From agitated reactor 2, the reacting mixture is passed by line 7 to holding tank 8. Holding tank 8 is included in the system in order to prevent shortcircuiting in the system and to maintain good flow in the system. In addition, in holding tank 8, the chlorinity pH, or the amount of cupric chloride or ferric chloride, may be adjusted as necessary. As shown in FIG. 3, additional chlorine may be added through line 9 to maintain the oxidation reduction potential of the mixture. It should also be noted that neither of agitated reactor 2 nor holding tank 8 show the addition of an acid to lower the pH to about 0. This is because the residue and liquor being treated as described already has sufficient acid present to be at the proper pH. However, HCl could be added at this point if necessary.

The total residence time in both agitated reactor 2 and holding tank 8 will range from about 2 to 8 hours, depending on the particle size of the gold to be dissolved. Residence time, of course, may be increased over a wide range to ensure that all the gold is solubilized.

From holding tank 8, the mixture is passed by line 10 to filter 11, from which a residue is obtained at line 13 after a displacement wash from line 12 and a filtrate is obtained at line 14. The filtrate contains the dissolved gold values and is passed by line 14 to an electrolytic cell for gold recovery. The gold is recovered by deposition of metallic gold crystals onto the cathode 15, which then fall off to be collected from the bottom of the cathode compartment or from the bottom of the spent catholyte holding tank 17. Any gold that adheres to the cathode can be periodically removed. The spent catholyte is fed to the spent catholyte holding tank and hence to the anode compartment of the electrolytic cell which contains anode 16 wherein it is oxidized. It is then recycled by line 6 to agitated reactor 2 for reuse in the system to repulp additional incoming residue from line 1, thus serving as process liquors for the mixture. Part of the stream is passed via line 6' through a carbon bed 30 which removes any contained gold and is used to displace liquor from the incoming feed as it is being filtered on belt filter 27.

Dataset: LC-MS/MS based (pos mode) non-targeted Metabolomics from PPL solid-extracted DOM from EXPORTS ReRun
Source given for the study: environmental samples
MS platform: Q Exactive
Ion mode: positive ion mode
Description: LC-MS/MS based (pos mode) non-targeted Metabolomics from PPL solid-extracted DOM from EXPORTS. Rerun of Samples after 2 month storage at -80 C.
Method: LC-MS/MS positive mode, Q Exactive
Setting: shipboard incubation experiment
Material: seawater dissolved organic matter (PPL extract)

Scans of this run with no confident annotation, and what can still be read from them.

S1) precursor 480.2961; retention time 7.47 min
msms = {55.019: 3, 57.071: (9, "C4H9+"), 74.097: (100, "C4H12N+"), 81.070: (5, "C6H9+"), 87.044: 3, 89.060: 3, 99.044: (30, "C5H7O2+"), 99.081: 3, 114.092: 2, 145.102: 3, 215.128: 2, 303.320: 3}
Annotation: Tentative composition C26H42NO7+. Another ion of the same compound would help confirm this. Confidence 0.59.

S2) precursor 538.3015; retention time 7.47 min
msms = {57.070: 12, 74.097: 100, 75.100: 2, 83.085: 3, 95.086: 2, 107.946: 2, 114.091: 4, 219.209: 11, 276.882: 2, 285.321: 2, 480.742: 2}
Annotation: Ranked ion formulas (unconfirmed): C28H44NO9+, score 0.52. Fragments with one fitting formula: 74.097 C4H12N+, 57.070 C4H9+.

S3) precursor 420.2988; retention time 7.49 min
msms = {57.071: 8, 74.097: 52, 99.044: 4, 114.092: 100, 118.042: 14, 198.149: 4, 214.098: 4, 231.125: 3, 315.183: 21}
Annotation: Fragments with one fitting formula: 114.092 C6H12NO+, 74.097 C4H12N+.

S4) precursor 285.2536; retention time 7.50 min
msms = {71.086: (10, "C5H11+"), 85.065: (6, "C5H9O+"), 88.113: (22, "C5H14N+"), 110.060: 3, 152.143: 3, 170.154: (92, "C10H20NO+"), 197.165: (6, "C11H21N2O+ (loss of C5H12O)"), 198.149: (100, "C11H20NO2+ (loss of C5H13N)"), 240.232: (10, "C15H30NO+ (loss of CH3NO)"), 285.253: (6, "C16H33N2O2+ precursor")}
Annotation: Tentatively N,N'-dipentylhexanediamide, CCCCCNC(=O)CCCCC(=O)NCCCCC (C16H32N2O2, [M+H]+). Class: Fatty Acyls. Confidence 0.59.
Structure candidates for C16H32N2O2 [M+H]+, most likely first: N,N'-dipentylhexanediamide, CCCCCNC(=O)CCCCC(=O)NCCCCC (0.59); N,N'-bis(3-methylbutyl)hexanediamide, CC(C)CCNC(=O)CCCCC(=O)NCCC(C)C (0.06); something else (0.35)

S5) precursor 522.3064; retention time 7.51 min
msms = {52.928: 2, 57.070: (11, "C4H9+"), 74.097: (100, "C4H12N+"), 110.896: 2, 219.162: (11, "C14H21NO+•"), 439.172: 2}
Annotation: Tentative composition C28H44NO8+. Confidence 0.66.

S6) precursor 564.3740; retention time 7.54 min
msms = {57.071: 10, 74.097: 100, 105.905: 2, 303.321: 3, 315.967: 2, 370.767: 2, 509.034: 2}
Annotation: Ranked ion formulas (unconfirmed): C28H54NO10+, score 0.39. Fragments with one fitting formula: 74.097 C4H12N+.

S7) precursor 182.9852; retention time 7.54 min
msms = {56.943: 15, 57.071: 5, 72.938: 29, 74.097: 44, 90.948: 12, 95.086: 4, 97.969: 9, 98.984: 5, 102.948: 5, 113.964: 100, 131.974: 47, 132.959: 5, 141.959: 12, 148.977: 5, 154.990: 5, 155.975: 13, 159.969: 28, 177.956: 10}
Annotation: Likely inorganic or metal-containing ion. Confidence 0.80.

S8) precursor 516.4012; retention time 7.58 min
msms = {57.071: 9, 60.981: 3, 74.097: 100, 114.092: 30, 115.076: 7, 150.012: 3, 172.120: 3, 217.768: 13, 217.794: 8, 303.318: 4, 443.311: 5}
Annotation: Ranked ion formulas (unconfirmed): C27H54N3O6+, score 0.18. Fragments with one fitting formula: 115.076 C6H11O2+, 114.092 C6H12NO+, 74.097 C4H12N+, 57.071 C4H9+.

The residue or filter cake in line 13 from filter 11 is repulp tank 18 with liquor which has been recovered from the final belt filter 22. This liquor is passed by line 25 through a carbon bed (to remove any gold) and thence by line 25" into repulp tank 18. The liquor in repulp tank 18 has its oxidation reduction potential maintained in the desired range of 650 to 750 millivolts by the addition of chlorine via line 28 so that any gold in the entrained solution will not precipitate. The purpose of this repulp tank 18 is to permit the recovery of gold which is dissolved in the liquor entrained in the filter cake from filter 11. From repulp tank 18 the pulp is passed by line 19 to belt filter 22. The filter cake on belt filter 22 is first washed with chlorine water or preferably liquor from the hydrometallurgical process which is passed by line 20 from filter 27. This liquor has had its oxidation reduction potential raised to the desired range of 650 to 750 millivolts by the addition of chlorine so that any gold in the solution entrained in the filter cake will not precipitate. The filter cake is then washed on the belt filter with water from line 21. These washings with their contained chlorides and traces of gold are then recovered at 23 and returned to the hydrometallurgical plant (HMP) by line 25. The filtrate from belt filter 22 and, if necessary, a portion of the leach liquor washings are first passed through a carbon bed via line 25 to remove any traces of gold and then returned by line 25' as a displacement wash for belt filter 11. The ORP of this stream must be maintained in the desired range of 650 to 750 millivolts by the addition of chlorine, if necessary. Another portion is returned by line 25" to repulp the filter cake from belt filter 11. Make-up liquor may be passed by line 26 as necessary to the agitated reactor 2. The carbon in carbon beds 30 and 31 are processed periodically to recover any contained gold.

The residue obtained from the belt filter at line 24 will comprise a residue from which the copper, gold, and chlorides have been removed.